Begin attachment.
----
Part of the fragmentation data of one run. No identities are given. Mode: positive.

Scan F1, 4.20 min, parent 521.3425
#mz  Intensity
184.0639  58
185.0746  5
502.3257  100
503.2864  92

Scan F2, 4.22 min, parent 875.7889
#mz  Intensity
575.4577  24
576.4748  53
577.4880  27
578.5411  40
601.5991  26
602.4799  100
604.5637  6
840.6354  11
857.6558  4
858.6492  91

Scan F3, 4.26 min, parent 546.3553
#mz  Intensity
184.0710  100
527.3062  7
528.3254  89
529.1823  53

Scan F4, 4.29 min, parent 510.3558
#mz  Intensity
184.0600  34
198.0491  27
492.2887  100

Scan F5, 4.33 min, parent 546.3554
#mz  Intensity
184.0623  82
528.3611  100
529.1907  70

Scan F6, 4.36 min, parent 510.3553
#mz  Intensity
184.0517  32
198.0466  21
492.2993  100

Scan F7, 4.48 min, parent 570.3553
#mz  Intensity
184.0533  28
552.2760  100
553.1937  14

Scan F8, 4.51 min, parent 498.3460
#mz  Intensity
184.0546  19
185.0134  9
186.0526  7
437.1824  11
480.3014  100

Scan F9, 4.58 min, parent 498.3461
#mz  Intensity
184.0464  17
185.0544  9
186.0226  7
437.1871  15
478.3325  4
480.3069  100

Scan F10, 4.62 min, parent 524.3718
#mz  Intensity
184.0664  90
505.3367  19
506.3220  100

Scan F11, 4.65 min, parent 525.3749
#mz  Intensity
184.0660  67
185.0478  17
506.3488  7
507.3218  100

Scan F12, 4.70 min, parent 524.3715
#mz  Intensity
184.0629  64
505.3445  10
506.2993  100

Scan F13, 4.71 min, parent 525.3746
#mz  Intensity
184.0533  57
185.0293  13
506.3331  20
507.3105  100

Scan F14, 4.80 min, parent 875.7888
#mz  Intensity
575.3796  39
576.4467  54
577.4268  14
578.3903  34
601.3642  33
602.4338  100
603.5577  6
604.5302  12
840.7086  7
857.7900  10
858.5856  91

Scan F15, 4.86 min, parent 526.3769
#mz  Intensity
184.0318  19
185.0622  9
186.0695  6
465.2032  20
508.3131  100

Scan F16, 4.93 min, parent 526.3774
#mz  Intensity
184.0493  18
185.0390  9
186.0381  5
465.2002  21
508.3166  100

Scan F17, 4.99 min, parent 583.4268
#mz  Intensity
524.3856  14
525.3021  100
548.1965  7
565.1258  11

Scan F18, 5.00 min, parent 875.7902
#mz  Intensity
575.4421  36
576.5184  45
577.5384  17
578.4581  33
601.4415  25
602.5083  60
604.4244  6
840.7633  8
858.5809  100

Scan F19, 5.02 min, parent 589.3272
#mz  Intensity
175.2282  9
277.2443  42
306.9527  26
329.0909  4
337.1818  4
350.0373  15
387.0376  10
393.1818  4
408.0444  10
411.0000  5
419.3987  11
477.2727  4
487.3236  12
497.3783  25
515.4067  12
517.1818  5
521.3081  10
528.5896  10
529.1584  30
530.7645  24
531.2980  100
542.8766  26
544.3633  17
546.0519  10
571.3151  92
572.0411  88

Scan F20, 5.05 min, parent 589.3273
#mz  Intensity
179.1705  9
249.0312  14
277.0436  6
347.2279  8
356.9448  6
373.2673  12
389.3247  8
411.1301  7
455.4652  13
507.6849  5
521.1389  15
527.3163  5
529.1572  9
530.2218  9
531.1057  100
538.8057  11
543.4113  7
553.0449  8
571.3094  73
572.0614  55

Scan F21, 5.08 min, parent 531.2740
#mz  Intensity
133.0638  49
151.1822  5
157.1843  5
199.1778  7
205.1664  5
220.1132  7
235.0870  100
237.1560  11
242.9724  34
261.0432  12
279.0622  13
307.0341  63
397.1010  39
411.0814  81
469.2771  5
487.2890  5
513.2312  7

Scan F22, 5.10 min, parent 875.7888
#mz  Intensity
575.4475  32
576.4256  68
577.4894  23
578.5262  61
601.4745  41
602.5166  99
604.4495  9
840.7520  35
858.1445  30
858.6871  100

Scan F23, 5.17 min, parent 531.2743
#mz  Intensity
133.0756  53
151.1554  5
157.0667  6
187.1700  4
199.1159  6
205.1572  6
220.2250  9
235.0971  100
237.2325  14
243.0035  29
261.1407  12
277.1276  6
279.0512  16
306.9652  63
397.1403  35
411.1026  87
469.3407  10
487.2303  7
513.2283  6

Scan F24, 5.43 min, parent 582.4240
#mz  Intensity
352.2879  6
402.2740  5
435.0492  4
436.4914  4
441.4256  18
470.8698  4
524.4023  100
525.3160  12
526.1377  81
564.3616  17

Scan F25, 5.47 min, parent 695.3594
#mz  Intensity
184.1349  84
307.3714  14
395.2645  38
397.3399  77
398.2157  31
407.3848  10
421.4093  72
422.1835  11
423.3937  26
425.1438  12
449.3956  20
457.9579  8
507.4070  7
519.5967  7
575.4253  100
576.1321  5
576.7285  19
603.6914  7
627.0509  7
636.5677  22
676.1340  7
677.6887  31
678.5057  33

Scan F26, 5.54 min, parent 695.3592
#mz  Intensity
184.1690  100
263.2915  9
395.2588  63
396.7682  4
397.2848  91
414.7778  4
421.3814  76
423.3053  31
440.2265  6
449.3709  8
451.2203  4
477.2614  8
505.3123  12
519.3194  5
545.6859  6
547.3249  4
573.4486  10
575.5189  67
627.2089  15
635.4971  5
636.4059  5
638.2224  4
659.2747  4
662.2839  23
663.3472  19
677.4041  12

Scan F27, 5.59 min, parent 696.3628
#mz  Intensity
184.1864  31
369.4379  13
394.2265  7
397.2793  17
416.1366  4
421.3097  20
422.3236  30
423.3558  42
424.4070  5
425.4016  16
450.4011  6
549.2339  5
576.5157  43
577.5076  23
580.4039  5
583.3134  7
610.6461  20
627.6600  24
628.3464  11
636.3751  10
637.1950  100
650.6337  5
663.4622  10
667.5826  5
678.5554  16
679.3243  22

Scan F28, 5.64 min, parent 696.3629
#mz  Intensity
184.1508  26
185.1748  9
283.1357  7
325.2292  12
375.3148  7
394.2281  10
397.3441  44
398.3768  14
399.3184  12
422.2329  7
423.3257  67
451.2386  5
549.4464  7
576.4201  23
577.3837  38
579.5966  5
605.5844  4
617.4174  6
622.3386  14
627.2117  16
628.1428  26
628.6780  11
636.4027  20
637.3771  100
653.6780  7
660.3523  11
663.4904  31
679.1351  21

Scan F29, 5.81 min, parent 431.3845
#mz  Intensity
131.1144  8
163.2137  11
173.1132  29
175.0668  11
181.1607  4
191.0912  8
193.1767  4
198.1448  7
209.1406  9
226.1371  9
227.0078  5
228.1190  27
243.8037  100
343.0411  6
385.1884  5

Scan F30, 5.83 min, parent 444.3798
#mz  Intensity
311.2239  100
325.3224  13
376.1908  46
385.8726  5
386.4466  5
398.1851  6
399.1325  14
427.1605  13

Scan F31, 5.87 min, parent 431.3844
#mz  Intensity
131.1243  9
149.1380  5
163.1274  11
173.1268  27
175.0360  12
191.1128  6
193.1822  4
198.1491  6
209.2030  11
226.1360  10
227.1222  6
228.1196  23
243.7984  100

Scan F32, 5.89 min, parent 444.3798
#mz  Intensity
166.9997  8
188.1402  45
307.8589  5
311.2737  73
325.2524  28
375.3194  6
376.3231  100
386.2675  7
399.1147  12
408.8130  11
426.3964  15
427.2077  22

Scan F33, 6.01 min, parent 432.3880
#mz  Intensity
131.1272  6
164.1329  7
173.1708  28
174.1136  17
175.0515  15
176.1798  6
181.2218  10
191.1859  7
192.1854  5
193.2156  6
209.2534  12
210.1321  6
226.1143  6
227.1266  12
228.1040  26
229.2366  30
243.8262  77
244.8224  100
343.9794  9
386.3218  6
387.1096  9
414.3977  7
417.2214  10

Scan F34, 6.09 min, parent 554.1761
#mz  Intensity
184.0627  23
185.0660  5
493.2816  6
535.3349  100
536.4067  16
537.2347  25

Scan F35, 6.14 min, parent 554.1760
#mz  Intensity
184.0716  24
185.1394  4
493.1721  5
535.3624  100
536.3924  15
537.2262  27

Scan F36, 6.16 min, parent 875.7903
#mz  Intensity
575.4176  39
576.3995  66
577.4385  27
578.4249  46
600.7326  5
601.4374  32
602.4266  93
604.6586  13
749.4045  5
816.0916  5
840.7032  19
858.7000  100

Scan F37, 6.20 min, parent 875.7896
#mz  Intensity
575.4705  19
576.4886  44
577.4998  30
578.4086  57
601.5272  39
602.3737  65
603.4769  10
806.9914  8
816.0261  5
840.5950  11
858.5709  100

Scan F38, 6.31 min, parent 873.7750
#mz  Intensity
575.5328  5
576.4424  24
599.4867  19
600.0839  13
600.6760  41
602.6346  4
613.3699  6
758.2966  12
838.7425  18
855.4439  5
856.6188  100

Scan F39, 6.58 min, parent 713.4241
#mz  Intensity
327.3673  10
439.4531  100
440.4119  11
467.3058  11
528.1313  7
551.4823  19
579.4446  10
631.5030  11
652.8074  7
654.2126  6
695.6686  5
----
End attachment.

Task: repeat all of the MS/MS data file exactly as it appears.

Part of the fragmentation data of one run. No identities are given. Mode: positive.

Scan F1, 4.20 min, parent 521.3425
#mz  Intensity
184.0639  58
185.0746  5
502.3257  100
503.2864  92

Scan F2, 4.22 min, parent 875.7889
#mz  Intensity
575.4577  24
576.4748  53
577.4880  27
578.5411  40
601.5991  26
602.4799  100
604.5637  6
840.6354  11
857.6558  4
858.6492  91

Scan F3, 4.26 min, parent 546.3553
#mz  Intensity
184.0710  100
527.3062  7
528.3254  89
529.1823  53

Scan F4, 4.29 min, parent 510.3558
#mz  Intensity
184.0600  34
198.0491  27
492.2887  100

Scan F5, 4.33 min, parent 546.3554
#mz  Intensity
184.0623  82
528.3611  100
529.1907  70

Scan F6, 4.36 min, parent 510.3553
#mz  Intensity
184.0517  32
198.0466  21
492.2993  100

Scan F7, 4.48 min, parent 570.3553
#mz  Intensity
184.0533  28
552.2760  100
553.1937  14

Scan F8, 4.51 min, parent 498.3460
#mz  Intensity
184.0546  19
185.0134  9
186.0526  7
437.1824  11
480.3014  100

Scan F9, 4.58 min, parent 498.3461
#mz  Intensity
184.0464  17
185.0544  9
186.0226  7
437.1871  15
478.3325  4
480.3069  100

Scan F10, 4.62 min, parent 524.3718
#mz  Intensity
184.0664  90
505.3367  19
506.3220  100

Scan F11, 4.65 min, parent 525.3749
#mz  Intensity
184.0660  67
185.0478  17
506.3488  7
507.3218  100

Scan F12, 4.70 min, parent 524.3715
#mz  Intensity
184.0629  64
505.3445  10
506.2993  100

Scan F13, 4.71 min, parent 525.3746
#mz  Intensity
184.0533  57
185.0293  13
506.3331  20
507.3105  100

Scan F14, 4.80 min, parent 875.7888
#mz  Intensity
575.3796  39
576.4467  54
577.4268  14
578.3903  34
601.3642  33
602.4338  100
603.5577  6
604.5302  12
840.7086  7
857.7900  10
858.5856  91

Scan F15, 4.86 min, parent 526.3769
#mz  Intensity
184.0318  19
185.0622  9
186.0695  6
465.2032  20
508.3131  100

Scan F16, 4.93 min, parent 526.3774
#mz  Intensity
184.0493  18
185.0390  9
186.0381  5
465.2002  21
508.3166  100

Scan F17, 4.99 min, parent 583.4268
#mz  Intensity
524.3856  14
525.3021  100
548.1965  7
565.1258  11

Scan F18, 5.00 min, parent 875.7902
#mz  Intensity
575.4421  36
576.5184  45
577.5384  17
578.4581  33
601.4415  25
602.5083  60
604.4244  6
840.7633  8
858.5809  100

Scan F19, 5.02 min, parent 589.3272
#mz  Intensity
175.2282  9
277.2443  42
306.9527  26
329.0909  4
337.1818  4
350.0373  15
387.0376  10
393.1818  4
408.0444  10
411.0000  5
419.3987  11
477.2727  4
487.3236  12
497.3783  25
515.4067  12
517.1818  5
521.3081  10
528.5896  10
529.1584  30
530.7645  24
531.2980  100
542.8766  26
544.3633  17
546.0519  10
571.3151  92
572.0411  88

Scan F20, 5.05 min, parent 589.3273
#mz  Intensity
179.1705  9
249.0312  14
277.0436  6
347.2279  8
356.9448  6
373.2673  12
389.3247  8
411.1301  7
455.4652  13
507.6849  5
521.1389  15
527.3163  5
529.1572  9
530.2218  9
531.1057  100
538.8057  11
543.4113  7
553.0449  8
571.3094  73
572.0614  55

Scan F21, 5.08 min, parent 531.2740
#mz  Intensity
133.0638  49
151.1822  5
157.1843  5
199.1778  7
205.1664  5
220.1132  7
235.0870  100
237.1560  11
242.9724  34
261.0432  12
279.0622  13
307.0341  63
397.1010  39
411.0814  81
469.2771  5
487.2890  5
513.2312  7

Scan F22, 5.10 min, parent 875.7888
#mz  Intensity
575.4475  32
576.4256  68
577.4894  23
578.5262  61
601.4745  41
602.5166  99
604.4495  9
840.7520  35
858.1445  30
858.6871  100

Scan F23, 5.17 min, parent 531.2743
#mz  Intensity
133.0756  53
151.1554  5
157.0667  6
187.1700  4
199.1159  6
205.1572  6
220.2250  9
235.0971  100
237.2325  14
243.0035  29
261.1407  12
277.1276  6
279.0512  16
306.9652  63
397.1403  35
411.1026  87
469.3407  10
487.2303  7
513.2283  6

Scan F24, 5.43 min, parent 582.4240
#mz  Intensity
352.2879  6
402.2740  5
435.0492  4
436.4914  4
441.4256  18
470.8698  4
524.4023  100
525.3160  12
526.1377  81
564.3616  17

Scan F25, 5.47 min, parent 695.3594
#mz  Intensity
184.1349  84
307.3714  14
395.2645  38
397.3399  77
398.2157  31
407.3848  10
421.4093  72
422.1835  11
423.3937  26
425.1438  12
449.3956  20
457.9579  8
507.4070  7
519.5967  7
575.4253  100
576.1321  5
576.7285  19
603.6914  7
627.0509  7
636.5677  22
676.1340  7
677.6887  31
678.5057  33

Scan F26, 5.54 min, parent 695.3592
#mz  Intensity
184.1690  100
263.2915  9
395.2588  63
396.7682  4
397.2848  91
414.7778  4
421.3814  76
423.3053  31
440.2265  6
449.3709  8
451.2203  4
477.2614  8
505.3123  12
519.3194  5
545.6859  6
547.3249  4
573.4486  10
575.5189  67
627.2089  15
635.4971  5
636.4059  5
638.2224  4
659.2747  4
662.2839  23
663.3472  19
677.4041  12

Scan F27, 5.59 min, parent 696.3628
#mz  Intensity
184.1864  31
369.4379  13
394.2265  7
397.2793  17
416.1366  4
421.3097  20
422.3236  30
423.3558  42
424.4070  5
425.4016  16
450.4011  6
549.2339  5
576.5157  43
577.5076  23
580.4039  5
583.3134  7
610.6461  20
627.6600  24
628.3464  11
636.3751  10
637.1950  100
650.6337  5
663.4622  10
667.5826  5
678.5554  16
679.3243  22

Scan F28, 5.64 min, parent 696.3629
#mz  Intensity
184.1508  26
185.1748  9
283.1357  7
325.2292  12
375.3148  7
394.2281  10
397.3441  44
398.3768  14
399.3184  12
422.2329  7
423.3257  67
451.2386  5
549.4464  7
576.4201  23
577.3837  38
579.5966  5
605.5844  4
617.4174  6
622.3386  14
627.2117  16
628.1428  26
628.6780  11
636.4027  20
637.3771  100
653.6780  7
660.3523  11
663.4904  31
679.1351  21

Scan F29, 5.81 min, parent 431.3845
#mz  Intensity
131.1144  8
163.2137  11
173.1132  29
175.0668  11
181.1607  4
191.0912  8
193.1767  4
198.1448  7
209.1406  9
226.1371  9
227.0078  5
228.1190  27
243.8037  100
343.0411  6
385.1884  5

Scan F30, 5.83 min, parent 444.3798
#mz  Intensity
311.2239  100
325.3224  13
376.1908  46
385.8726  5
386.4466  5
398.1851  6
399.1325  14
427.1605  13

Scan F31, 5.87 min, parent 431.3844
#mz  Intensity
131.1243  9
149.1380  5
163.1274  11
173.1268  27
175.0360  12
191.1128  6
193.1822  4
198.1491  6
209.2030  11
226.1360  10
227.1222  6
228.1196  23
243.7984  100

Scan F32, 5.89 min, parent 444.3798
#mz  Intensity
166.9997  8
188.1402  45
307.8589  5
311.2737  73
325.2524  28
375.3194  6
376.3231  100
386.2675  7
399.1147  12
408.8130  11
426.3964  15
427.2077  22

Scan F33, 6.01 min, parent 432.3880
#mz  Intensity
131.1272  6
164.1329  7
173.1708  28
174.1136  17
175.0515  15
176.1798  6
181.2218  10
191.1859  7
192.1854  5
193.2156  6
209.2534  12
210.1321  6
226.1143  6
227.1266  12
228.1040  26
229.2366  30
243.8262  77
244.8224  100
343.9794  9
386.3218  6
387.1096  9
414.3977  7
417.2214  10

Scan F34, 6.09 min, parent 554.1761
#mz  Intensity
184.0627  23
185.0660  5
493.2816  6
535.3349  100
536.4067  16
537.2347  25

Scan F35, 6.14 min, parent 554.1760
#mz  Intensity
184.0716  24
185.1394  4
493.1721  5
535.3624  100
536.3924  15
537.2262  27

Scan F36, 6.16 min, parent 875.7903
#mz  Intensity
575.4176  39
576.3995  66
577.4385  27
578.4249  46
600.7326  5
601.4374  32
602.4266  93
604.6586  13
749.4045  5
816.0916  5
840.7032  19
858.7000  100

Scan F37, 6.20 min, parent 875.7896
#mz  Intensity
575.4705  19
576.4886  44
577.4998  30
578.4086  57
601.5272  39
602.3737  65
603.4769  10
806.9914  8
816.0261  5
840.5950  11
858.5709  100

Scan F38, 6.31 min, parent 873.7750
#mz  Intensity
575.5328  5
576.4424  24
599.4867  19
600.0839  13
600.6760  41
602.6346  4
613.3699  6
758.2966  12
838.7425  18
855.4439  5
856.6188  100

Scan F39, 6.58 min, parent 713.4241
#mz  Intensity
327.3673  10
439.4531  100
440.4119  11
467.3058  11
528.1313  7
551.4823  19
579.4446  10
631.5030  11
652.8074  7
654.2126  6
695.6686  5